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Shelter: A Novel Paperback – May 15, 2012
Intrusion: A Novel
A loving couple, grieving the loss of their son, finds their marriage in free fall when a beautiful, long-lost acquaintance inserts herself into their lives. Learn More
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“A harrowing, haunting, and exquisitely written novel about sisters, mothers, daughters, and whom we love and why. The characters are so alive, you feel them breathing on the page. Loved. Loved. Loved.” (Caroline Leavitt, New York Times bestselling author of Pictures of You)
“In prose as lush and vivid as its British Columbia landscapes, Frances Greenslade's debut novel, Shelter, offers an achingly beautiful story of loss, longing, and hope. I love this book.” (Will Allison, New York Times bestselling author of Long Drive Home and What You Have Left)
“The longing for a lost mother has rarely been expressed so soulfully. The yearning of these two vulnerable young sisters for their mother, who has disappeared, is palpable. I was entirely absorbed in their precarious situation and their desire to find her, yet aware that their mother's gift was the resourcefulness they needed to survive. Greenslade is a fresh new voice that you are sure to hear again.” (Bobbie Ann Mason, author of The Girl in the Blue Beret)
“Poignant, tender and vivid, Shelter traces the relationship of two daughters with their missing mother through family stories. Greenslade’s gorgeous landscapes and loving attention to her characters make this journey through loss and survival unforgettable. I was glued to every page.” (Eden Robinson, author of Traplines)
“This book casts a strong spell—the landscape is so vividly rendered, it is a character all on its own, and sisters Maggie and Jenny are unforgettable in their resilience. Greenslade depicts the battle between different types of love with harrowing intensity and quiet compassion. Shelter shows us how wilderness can be asafer haven than a home with four walls, but also how love, despite its heartbreaking unpredictability, remains the shelter we desire most.” (Jamie Zeppa, author of Every Time We Say Goodbye)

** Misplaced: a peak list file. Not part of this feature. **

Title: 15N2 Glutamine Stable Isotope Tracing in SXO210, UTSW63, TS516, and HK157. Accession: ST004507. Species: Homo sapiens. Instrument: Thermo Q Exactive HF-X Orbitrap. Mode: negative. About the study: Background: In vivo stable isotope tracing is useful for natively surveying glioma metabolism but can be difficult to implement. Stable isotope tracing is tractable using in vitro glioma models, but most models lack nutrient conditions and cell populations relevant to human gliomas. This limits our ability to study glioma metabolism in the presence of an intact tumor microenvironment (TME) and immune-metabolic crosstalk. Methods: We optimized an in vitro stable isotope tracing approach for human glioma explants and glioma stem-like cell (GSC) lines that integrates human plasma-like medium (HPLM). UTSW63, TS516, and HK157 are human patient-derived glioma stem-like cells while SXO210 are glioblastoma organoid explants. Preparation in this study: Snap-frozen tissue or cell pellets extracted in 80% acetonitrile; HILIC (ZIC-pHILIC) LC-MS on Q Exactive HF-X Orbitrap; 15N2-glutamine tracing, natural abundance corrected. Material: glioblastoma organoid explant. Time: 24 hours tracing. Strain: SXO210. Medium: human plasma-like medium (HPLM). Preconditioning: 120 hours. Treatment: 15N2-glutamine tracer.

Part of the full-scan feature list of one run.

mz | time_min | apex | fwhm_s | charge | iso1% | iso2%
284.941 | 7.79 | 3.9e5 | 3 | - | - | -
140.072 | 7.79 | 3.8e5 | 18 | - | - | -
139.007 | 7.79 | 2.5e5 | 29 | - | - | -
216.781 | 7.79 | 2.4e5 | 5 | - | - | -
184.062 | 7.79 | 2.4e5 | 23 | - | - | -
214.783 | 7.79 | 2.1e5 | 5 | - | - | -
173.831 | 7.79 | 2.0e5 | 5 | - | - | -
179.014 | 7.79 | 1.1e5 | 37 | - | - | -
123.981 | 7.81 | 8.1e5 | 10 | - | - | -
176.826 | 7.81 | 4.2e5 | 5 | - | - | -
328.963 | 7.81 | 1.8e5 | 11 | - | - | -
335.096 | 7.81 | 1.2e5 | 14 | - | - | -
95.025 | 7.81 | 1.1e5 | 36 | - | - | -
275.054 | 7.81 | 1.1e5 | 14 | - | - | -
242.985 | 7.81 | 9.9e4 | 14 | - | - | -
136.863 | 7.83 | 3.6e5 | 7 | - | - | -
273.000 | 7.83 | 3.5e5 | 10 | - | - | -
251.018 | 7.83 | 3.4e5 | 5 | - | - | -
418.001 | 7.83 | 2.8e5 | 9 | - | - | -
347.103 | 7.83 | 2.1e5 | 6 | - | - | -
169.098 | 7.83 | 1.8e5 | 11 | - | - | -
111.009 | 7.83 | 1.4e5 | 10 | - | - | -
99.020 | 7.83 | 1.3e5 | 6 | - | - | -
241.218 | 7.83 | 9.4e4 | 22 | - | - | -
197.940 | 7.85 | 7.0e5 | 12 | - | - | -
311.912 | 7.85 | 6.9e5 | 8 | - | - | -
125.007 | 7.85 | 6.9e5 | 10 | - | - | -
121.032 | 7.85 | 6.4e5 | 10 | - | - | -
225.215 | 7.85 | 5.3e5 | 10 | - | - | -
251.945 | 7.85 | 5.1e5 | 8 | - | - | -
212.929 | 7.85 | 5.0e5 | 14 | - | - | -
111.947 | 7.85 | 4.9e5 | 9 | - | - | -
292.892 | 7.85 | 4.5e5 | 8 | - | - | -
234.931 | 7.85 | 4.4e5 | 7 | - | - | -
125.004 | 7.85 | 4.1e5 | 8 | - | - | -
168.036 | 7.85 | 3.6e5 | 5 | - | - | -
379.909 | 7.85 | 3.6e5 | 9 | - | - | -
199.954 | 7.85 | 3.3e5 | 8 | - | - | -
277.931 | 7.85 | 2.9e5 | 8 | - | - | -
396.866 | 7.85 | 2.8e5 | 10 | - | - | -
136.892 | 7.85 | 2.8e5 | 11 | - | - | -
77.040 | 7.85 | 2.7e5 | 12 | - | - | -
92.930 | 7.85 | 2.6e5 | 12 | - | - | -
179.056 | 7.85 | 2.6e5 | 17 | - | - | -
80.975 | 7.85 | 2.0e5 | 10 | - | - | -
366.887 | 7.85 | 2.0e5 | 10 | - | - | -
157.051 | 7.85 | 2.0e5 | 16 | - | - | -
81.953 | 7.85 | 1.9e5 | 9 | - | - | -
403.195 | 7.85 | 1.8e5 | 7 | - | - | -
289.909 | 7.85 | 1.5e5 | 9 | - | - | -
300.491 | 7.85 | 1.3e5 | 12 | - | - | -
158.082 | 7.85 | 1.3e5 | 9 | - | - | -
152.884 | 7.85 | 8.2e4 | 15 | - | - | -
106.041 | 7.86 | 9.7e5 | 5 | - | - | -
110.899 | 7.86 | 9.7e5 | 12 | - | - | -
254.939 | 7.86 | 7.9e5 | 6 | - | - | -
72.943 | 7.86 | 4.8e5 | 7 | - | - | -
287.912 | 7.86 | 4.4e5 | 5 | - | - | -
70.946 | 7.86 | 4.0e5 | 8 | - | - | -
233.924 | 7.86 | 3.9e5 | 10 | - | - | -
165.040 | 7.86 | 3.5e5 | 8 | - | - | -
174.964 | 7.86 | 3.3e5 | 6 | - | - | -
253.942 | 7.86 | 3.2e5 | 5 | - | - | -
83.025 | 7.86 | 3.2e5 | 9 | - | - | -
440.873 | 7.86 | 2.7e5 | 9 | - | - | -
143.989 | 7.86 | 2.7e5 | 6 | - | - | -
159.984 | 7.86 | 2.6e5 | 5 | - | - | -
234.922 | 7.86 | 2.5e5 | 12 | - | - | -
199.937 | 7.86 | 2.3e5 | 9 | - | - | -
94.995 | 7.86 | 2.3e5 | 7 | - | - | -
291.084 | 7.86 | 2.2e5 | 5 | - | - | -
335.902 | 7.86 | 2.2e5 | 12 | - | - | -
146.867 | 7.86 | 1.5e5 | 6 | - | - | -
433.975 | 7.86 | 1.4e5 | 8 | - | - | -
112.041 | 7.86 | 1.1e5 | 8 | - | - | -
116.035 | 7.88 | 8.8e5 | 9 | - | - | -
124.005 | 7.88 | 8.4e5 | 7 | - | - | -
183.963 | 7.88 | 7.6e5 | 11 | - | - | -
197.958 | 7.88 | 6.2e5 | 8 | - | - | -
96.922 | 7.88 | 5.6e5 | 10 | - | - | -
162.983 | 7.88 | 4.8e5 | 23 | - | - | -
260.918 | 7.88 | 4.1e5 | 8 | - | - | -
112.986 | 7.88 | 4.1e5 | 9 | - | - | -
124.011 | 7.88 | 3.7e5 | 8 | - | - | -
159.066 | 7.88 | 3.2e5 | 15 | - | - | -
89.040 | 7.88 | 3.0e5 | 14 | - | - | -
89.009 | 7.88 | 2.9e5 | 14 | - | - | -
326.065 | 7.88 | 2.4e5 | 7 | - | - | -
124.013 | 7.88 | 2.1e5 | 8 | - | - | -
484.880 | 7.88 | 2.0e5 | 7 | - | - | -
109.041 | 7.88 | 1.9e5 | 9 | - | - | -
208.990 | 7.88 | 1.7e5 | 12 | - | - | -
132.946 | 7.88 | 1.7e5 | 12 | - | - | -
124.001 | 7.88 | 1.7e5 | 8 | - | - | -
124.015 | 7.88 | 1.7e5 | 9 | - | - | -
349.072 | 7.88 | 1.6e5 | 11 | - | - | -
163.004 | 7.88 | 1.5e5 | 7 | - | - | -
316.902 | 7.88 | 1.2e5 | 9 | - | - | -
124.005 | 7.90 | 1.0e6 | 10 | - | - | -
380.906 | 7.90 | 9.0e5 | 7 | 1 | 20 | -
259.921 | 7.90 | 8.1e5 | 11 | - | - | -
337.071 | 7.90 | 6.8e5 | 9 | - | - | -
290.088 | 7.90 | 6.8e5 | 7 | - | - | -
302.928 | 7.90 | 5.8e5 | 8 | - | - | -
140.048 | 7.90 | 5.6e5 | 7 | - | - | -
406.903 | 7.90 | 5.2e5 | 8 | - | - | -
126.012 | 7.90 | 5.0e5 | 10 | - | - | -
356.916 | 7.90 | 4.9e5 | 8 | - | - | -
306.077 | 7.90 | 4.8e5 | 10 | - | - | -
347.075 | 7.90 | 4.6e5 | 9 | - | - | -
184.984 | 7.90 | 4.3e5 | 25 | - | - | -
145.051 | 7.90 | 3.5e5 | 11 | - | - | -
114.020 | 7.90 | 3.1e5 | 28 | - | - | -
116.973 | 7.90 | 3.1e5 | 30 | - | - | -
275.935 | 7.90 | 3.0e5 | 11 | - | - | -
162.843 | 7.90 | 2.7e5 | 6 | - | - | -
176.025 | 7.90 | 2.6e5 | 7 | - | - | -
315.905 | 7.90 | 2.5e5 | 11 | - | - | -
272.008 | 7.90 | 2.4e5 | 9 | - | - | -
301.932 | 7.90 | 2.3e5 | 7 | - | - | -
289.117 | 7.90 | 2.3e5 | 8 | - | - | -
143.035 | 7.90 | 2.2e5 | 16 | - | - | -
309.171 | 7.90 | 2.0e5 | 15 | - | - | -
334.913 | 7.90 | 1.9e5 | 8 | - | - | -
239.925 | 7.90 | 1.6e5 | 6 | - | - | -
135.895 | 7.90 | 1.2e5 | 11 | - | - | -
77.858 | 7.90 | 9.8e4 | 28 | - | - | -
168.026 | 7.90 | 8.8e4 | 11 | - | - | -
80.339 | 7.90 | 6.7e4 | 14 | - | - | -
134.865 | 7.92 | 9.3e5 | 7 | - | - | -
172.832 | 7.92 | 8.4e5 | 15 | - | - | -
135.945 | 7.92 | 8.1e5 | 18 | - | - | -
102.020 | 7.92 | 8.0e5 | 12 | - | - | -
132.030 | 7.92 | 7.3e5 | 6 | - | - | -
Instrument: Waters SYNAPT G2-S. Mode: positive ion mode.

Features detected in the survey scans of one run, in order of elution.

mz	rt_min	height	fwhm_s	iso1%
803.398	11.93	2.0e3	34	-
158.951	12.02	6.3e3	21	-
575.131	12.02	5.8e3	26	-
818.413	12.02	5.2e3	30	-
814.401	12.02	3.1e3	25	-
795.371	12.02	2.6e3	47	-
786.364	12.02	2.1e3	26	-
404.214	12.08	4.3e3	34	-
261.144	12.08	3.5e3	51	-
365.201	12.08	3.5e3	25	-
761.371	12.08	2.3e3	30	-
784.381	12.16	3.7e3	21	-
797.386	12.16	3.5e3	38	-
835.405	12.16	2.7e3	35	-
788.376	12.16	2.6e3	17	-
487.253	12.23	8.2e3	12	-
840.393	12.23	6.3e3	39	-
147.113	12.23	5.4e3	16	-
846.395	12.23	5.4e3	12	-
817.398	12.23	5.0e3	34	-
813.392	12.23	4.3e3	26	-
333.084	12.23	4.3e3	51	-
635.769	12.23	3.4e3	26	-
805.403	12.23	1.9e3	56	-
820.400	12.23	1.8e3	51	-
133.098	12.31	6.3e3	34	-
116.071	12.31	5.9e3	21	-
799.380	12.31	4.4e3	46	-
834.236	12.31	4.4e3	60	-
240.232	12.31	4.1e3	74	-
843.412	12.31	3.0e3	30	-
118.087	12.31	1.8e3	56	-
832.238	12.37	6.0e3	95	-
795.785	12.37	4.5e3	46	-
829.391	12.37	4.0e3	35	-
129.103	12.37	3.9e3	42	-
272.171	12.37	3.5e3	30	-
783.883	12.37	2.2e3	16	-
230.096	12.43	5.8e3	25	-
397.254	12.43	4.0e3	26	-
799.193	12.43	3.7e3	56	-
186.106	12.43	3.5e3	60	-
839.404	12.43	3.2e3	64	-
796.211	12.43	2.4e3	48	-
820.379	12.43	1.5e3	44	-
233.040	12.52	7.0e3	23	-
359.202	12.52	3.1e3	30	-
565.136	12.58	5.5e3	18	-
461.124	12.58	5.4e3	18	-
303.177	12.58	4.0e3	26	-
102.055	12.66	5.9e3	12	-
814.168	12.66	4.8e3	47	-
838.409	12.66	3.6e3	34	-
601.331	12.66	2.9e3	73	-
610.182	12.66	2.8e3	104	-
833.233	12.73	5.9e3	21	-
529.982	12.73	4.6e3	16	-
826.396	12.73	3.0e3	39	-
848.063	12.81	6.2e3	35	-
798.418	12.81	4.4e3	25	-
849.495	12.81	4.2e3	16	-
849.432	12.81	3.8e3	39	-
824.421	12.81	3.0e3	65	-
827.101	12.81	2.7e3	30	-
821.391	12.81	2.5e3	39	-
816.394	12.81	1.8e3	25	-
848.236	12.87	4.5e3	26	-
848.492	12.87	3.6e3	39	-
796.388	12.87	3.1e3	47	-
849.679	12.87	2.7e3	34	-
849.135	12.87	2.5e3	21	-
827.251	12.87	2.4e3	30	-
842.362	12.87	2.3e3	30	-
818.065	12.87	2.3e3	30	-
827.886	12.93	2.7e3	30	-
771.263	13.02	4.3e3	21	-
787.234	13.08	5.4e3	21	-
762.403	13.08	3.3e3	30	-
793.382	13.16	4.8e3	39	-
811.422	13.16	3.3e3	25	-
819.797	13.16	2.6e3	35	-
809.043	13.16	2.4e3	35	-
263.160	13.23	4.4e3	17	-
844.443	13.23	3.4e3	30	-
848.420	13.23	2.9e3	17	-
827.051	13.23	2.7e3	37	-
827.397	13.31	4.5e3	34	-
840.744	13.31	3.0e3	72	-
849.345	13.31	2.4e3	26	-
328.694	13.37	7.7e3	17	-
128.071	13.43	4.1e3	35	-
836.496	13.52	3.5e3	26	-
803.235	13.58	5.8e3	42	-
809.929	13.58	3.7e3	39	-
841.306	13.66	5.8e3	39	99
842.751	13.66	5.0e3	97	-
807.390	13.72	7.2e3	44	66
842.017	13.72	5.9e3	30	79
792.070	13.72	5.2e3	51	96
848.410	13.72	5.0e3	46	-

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Top Customer Reviews
One of the discussion questions included in the reading group guide asks if there is any reason to doubt Maggie's reliability as the narrator. My answer to that is a firm no, as she exhibits so much confidence and capability that there's little to quibble about with her viewpoint. Although she is not omniscient, and possibly most unskilled at recognizing what motivates others, what she does see in people is their redeeming qualities. She's accepting of others and their quirks. It allows her to be adaptable to the unlikely situations in which she finds herself and it makes her a very likable character. Her nonjudgmental nature is probably what I admired the most about her. She doesn't even seem to judge her mother for abandoning her two young daughters.
It was interesting to see the profound differences between Maggie and her sister Jenny and how they faced their circumstances. It seemed to illustrate the adage about predicting how a person will react when faced with a particular situation, because the two sisters went in divergent directions with their lives, one choosing a path fraught with trouble; the other staying on the straight and narrow. Thankfully, the stronger character prevails in this case so that the story ends on a promising note.Read more ›
They lived deep in the British Columbia bush and had what they thought was a pretty normal life, with a loving father and mother. Then one day everything they knew to be normal wasn't anymore. Maggie and Jenny struggled living with a man and woman who really felt inconvenienced by the girls. They became young teens and began to depend more and more on each other and became quite independant. The deep wound was always there as to why there mother never returned for them.
At one point, after a pivotal time in the young girls lives they decide to find their mother at any cost. What they find is incredible. This story ripped my heart out on the one hand and gave me hope on the other. These girls learned more than any young person should have to about survival and what it means to be family. This is an extremely well written book and I am so glad I decided to read it.